Ten Things to Know Before You Go Bobbing in the Dead Sea

No noodle is necessary when you swim in the Dead Sea.

I try to avoid tourist traps when I’m traveling, but there is no way that I was skipping an opportunity to float in the Dead Sea, and truth be told, it is an experience for sure. But there are definitely a few things you should know before taking the plunge:

  1. There is no such thing as swimming in the Dead Sea. When you sit your butt down in the water, it essentially feels as though you’re floating in a pool with a plastic noodle. Only there’s no noodle. Your feet and shoulders rise and bob, and it takes a few seconds of getting used to.
  2. The salt that lines the sea bottom is rough on your feet, and will cut you up severely if you don’t wear water shoes of some kind. (Naturally, I chose to wear the dorkiest ones I could find, and opted to put a picture of myself wearing them on the Internet). Protect your feet and plan accordingly.
  3. Fast Facts: The Dead Sea is actually not a sea at all, but a lake that’s made up of about 30 percent salt. It is the lowest place on earth at 417 feet below sea level. Its properties have been known to cure skin conditions and help with respiration, and its mud is used in spa treatments in the many hotels along the shoreline…
  4. Being wrapped in mud is a very weird sensation. Being wrapped in mud and then wrapped in a blanket and then left in a dark room for 20 minutes feels a bit like being made into a human mud-bun.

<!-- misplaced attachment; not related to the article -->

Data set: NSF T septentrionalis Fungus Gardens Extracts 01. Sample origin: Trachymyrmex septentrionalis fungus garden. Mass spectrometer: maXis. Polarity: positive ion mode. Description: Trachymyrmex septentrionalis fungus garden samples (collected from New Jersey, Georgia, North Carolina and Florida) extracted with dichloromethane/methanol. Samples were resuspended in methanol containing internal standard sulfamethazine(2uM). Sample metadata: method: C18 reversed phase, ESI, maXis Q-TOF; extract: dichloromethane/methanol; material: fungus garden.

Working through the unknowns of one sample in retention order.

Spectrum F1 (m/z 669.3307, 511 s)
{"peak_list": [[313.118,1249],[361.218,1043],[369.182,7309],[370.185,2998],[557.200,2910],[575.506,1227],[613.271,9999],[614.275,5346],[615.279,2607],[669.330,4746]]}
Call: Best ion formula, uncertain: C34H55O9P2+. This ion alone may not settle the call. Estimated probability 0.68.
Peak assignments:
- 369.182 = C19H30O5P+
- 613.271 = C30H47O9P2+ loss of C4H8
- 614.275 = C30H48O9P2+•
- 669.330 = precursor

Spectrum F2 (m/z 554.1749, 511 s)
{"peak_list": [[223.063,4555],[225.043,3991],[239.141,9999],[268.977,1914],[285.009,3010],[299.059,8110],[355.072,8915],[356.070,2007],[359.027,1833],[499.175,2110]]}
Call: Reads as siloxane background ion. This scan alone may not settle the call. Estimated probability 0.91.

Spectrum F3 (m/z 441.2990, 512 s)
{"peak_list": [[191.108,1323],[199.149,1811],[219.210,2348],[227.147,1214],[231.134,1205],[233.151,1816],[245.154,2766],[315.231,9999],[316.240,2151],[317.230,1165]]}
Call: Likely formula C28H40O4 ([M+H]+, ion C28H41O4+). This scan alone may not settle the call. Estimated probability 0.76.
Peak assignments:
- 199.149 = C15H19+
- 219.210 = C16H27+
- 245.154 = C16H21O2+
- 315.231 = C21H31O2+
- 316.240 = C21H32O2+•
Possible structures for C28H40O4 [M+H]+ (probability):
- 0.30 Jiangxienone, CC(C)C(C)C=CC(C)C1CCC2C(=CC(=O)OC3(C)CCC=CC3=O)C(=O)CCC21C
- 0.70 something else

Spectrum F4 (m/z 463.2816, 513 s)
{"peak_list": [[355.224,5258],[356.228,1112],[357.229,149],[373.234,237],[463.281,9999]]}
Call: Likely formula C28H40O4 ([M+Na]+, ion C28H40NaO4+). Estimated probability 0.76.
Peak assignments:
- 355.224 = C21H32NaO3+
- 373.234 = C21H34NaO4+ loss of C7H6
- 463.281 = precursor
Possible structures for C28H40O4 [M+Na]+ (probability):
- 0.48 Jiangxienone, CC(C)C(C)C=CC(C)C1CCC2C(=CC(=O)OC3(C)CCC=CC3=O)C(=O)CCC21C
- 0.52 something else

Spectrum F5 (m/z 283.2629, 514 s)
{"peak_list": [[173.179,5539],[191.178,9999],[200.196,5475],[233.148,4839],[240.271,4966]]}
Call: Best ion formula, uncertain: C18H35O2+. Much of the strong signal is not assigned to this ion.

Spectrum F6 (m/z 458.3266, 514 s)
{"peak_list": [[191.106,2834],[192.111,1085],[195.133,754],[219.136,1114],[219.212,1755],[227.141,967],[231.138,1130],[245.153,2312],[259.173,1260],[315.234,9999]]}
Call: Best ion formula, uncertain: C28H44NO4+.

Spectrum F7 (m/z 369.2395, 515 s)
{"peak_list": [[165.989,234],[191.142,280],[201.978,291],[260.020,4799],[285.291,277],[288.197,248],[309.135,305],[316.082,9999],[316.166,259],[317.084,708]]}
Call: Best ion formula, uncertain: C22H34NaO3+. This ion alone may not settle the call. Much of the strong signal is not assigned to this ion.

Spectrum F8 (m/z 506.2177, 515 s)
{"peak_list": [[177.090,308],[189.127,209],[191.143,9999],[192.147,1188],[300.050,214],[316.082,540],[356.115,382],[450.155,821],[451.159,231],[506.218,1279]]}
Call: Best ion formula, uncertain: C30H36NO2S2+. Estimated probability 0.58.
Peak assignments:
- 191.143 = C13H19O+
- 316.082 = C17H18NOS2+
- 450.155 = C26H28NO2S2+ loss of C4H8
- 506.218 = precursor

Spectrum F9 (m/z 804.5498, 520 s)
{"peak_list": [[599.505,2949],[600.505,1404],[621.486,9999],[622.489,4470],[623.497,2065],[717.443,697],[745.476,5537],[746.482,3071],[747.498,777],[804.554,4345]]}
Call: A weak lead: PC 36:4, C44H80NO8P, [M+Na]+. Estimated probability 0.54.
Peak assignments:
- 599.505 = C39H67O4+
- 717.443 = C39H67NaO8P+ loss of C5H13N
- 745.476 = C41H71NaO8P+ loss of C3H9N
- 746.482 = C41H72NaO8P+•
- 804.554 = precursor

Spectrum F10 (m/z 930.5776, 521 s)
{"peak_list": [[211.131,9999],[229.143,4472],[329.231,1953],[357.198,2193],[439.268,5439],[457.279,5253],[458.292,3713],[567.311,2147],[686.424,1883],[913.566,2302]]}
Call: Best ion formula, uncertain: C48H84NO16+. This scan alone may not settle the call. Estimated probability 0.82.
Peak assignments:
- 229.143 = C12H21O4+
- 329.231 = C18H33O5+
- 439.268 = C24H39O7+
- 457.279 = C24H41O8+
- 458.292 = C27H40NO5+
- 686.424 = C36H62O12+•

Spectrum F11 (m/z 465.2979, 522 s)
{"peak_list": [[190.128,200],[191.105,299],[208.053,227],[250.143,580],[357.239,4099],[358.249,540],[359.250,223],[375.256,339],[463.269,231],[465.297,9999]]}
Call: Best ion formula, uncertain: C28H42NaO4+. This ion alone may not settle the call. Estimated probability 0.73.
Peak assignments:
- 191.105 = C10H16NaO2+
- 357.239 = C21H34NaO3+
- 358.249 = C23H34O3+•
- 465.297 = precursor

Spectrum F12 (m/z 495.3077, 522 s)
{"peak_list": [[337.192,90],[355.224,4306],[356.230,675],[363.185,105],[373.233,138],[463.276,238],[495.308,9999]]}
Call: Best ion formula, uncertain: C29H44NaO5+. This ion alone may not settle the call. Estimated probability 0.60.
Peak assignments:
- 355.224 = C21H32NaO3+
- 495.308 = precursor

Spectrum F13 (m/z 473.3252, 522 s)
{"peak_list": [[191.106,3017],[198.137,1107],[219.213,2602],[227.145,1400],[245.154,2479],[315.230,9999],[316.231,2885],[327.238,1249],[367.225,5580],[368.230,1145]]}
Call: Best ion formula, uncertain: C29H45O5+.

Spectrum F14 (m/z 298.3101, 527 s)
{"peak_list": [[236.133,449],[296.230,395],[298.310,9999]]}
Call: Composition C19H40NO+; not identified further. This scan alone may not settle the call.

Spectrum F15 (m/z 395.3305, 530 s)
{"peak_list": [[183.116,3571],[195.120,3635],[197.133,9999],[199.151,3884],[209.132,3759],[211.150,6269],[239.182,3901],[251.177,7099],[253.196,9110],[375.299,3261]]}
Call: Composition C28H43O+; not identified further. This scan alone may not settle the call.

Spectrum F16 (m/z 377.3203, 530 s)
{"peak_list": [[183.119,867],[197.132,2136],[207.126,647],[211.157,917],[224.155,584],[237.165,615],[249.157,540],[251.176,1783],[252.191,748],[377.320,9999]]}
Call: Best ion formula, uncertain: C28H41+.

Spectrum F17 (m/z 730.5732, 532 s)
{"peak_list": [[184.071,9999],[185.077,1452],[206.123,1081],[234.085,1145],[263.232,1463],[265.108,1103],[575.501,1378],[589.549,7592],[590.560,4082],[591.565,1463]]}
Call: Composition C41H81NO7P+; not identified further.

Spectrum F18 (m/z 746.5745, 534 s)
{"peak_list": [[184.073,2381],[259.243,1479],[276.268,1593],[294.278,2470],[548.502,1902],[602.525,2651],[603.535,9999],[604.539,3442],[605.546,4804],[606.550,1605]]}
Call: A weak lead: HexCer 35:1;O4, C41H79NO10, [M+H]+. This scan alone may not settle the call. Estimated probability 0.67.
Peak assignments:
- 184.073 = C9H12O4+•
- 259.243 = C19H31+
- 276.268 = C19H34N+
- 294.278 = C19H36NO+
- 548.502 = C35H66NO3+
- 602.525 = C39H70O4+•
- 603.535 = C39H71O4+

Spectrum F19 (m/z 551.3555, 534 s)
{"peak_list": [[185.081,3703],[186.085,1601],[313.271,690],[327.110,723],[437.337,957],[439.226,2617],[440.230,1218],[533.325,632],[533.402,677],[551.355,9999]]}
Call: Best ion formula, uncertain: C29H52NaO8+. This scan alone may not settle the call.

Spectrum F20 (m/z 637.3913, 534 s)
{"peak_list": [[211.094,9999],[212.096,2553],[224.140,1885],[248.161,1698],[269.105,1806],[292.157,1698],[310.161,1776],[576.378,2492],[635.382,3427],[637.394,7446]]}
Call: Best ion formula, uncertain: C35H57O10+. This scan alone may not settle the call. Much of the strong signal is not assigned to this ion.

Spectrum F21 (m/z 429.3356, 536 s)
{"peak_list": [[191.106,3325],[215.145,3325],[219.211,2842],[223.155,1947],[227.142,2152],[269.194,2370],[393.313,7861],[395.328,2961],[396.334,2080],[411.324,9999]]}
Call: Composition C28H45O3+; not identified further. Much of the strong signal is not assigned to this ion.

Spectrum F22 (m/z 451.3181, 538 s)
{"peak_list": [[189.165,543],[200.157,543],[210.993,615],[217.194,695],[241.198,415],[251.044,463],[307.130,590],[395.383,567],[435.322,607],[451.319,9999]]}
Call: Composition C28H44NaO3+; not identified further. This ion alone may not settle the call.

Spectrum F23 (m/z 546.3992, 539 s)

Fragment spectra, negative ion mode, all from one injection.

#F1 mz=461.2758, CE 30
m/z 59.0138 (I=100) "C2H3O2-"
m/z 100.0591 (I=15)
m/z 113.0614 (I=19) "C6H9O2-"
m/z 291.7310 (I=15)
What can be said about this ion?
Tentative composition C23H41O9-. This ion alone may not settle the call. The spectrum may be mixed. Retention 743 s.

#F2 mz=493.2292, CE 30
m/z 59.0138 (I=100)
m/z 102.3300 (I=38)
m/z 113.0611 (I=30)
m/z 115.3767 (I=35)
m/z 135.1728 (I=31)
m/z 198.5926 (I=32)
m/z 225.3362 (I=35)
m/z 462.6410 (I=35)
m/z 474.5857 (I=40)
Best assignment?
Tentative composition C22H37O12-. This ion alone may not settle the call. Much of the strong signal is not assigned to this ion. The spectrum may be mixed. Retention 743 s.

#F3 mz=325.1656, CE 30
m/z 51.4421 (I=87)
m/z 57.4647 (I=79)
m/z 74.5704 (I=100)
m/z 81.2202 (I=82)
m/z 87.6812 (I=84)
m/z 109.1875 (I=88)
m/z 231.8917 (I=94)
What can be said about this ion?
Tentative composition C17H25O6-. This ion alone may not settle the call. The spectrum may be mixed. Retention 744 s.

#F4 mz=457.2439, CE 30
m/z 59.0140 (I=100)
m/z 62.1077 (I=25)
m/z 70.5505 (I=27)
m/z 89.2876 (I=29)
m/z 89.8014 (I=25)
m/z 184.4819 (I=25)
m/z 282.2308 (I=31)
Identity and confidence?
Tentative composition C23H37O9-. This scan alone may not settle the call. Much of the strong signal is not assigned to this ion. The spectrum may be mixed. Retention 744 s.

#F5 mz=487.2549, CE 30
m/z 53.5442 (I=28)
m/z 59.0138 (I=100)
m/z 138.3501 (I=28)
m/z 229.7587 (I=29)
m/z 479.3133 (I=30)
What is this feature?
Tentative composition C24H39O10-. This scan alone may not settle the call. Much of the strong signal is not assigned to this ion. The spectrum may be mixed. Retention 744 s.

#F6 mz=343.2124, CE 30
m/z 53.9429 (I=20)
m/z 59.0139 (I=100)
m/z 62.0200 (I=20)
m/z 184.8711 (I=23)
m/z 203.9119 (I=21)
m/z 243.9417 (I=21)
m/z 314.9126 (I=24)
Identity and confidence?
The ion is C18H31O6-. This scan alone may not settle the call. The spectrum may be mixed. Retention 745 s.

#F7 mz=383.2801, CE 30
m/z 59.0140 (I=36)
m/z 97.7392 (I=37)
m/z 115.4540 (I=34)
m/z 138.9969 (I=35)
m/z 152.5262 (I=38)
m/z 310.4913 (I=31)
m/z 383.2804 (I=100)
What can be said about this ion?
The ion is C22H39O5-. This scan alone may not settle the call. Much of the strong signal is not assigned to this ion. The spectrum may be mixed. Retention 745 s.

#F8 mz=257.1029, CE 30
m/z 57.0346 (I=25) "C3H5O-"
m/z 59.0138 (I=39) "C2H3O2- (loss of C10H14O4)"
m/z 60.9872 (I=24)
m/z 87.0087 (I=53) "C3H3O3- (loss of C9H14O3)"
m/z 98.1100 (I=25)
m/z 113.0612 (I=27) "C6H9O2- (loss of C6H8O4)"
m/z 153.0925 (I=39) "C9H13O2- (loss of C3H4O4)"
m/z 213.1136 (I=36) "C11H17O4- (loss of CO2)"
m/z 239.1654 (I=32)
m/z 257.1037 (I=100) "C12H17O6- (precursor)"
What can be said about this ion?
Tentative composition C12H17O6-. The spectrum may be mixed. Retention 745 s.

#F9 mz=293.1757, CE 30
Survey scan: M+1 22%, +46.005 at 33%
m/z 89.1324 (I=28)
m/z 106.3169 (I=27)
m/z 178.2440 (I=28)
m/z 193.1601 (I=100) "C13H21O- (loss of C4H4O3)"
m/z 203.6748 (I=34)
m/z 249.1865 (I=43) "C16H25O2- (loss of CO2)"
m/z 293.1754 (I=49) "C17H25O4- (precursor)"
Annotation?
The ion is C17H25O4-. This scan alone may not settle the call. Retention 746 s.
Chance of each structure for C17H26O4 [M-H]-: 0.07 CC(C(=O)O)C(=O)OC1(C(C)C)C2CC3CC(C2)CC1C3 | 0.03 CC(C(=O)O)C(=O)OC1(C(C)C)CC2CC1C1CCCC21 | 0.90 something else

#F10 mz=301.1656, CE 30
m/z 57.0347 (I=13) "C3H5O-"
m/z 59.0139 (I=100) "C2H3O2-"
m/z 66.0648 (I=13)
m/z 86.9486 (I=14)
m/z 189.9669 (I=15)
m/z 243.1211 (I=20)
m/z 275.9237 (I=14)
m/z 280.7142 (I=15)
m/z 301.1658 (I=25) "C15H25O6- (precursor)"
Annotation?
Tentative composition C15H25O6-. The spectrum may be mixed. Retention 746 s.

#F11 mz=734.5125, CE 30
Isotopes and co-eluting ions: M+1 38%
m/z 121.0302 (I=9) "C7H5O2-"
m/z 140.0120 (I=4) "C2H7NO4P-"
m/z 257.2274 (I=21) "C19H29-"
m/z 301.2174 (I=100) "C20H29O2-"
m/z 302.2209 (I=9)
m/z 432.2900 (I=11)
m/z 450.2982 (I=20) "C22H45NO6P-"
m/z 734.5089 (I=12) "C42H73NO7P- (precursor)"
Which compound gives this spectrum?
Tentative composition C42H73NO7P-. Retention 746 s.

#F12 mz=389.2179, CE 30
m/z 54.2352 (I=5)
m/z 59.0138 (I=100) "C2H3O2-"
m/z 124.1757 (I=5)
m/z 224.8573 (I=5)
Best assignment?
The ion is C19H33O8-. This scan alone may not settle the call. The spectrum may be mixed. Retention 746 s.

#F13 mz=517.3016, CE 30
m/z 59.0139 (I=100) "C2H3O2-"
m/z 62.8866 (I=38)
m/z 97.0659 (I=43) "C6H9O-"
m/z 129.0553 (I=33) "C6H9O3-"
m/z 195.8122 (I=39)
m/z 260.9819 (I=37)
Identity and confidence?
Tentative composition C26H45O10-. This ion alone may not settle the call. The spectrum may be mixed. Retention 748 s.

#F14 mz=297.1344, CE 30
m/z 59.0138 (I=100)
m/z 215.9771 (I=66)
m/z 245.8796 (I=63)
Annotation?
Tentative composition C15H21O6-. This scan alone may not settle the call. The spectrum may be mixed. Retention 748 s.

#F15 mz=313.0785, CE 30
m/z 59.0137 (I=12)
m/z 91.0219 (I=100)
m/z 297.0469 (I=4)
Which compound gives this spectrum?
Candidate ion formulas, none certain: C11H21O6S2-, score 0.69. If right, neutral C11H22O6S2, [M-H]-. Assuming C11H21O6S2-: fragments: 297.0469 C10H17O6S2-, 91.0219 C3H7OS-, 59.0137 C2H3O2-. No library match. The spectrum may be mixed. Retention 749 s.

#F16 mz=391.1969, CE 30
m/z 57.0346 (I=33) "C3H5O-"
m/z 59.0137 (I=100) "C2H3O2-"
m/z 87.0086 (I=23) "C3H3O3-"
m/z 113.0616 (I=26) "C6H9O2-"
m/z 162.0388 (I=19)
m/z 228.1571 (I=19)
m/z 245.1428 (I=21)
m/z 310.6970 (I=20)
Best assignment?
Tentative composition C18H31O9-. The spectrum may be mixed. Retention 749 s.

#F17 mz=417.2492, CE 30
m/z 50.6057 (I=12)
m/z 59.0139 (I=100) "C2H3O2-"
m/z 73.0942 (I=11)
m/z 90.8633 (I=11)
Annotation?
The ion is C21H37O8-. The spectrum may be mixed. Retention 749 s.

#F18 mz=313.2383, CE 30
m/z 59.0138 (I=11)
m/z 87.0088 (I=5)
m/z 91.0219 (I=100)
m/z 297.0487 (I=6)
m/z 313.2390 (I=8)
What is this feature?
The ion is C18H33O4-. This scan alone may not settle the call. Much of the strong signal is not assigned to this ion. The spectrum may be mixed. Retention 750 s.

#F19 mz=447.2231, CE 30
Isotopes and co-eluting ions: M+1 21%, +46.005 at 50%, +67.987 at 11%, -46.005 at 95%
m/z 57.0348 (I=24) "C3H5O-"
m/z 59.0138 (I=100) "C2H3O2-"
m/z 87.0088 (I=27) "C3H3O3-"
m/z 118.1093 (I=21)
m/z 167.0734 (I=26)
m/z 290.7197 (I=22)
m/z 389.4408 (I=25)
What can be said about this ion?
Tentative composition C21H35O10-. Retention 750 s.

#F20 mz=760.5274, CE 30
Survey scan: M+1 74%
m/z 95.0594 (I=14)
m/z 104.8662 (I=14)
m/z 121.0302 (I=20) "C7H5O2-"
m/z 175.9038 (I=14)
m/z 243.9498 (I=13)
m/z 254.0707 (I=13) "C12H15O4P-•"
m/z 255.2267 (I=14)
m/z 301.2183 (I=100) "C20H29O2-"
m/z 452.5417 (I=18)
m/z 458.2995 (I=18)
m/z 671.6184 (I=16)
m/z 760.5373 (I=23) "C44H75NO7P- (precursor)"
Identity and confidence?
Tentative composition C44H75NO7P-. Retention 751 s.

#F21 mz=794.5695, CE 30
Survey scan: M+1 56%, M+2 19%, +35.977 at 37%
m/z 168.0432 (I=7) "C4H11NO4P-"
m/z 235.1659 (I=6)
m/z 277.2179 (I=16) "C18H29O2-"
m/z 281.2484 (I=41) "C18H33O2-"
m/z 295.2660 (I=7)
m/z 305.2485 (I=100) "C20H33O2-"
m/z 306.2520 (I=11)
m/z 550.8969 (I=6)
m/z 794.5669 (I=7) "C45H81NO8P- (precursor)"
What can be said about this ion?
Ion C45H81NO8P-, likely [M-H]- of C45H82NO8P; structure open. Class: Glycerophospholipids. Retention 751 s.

5. Do not shave at least two days before you plan to take a dunk in the Dead Sea, and be prepared if you have any open cuts or sores while you’re swimming, as you will quickly learn the real meaning of putting salt in one’s wound.
  6. Plan ahead and bring a prop for the iconic photo op. I brought along my National Geographic yellow rectangle.
  7. Don’t put your face in the water if you can avoid it. My photo op was marred by the fact that I had just gotten a bit of seawater in my eye. Believe me when I tell you that it burns.
  8. Wear an old bathing suit, as the water often discolors whatever you’re wearing.
  9. Rinse what you’re wearing thoroughly after you’ve gotten out of the water. I waited to rinse my ugly water shoes, and there’s now a persistent layer of grime that I believe may need some industrial-strength cleaning. Perhaps I will sacrifice them to the Dead Sea gods.
  10. Unless you intend to work on a skin condition, I wouldn’t plan on an extended stay in the region. There’s not a lot happening at the Dead Sea itself (this place is kind of dead…) and many of the hotels tend to look a bit on the shabby side, as the harsh conditions there have weathered them. If you do want to stay, be sure to look at all of the options available, from the Kibbutz Ein Gedi, which came highly recommended by my tour guide, Ziv, to camping in the desert, to staying at the youth hostels at nearby Masada and Ein Gedi. The surrounding region is increasingly offering more hiking, bicycling, and other outdoor activities so there’s much more to do than just float (more on those options coming soon).

Read More: King Herod’s spectacular three-level palace-fortress cascading down the north face of Masada was the subject of a recent National Geographic magazine cover story, photo gallery, TV special, and even video game. You can take a 3D tour of it here.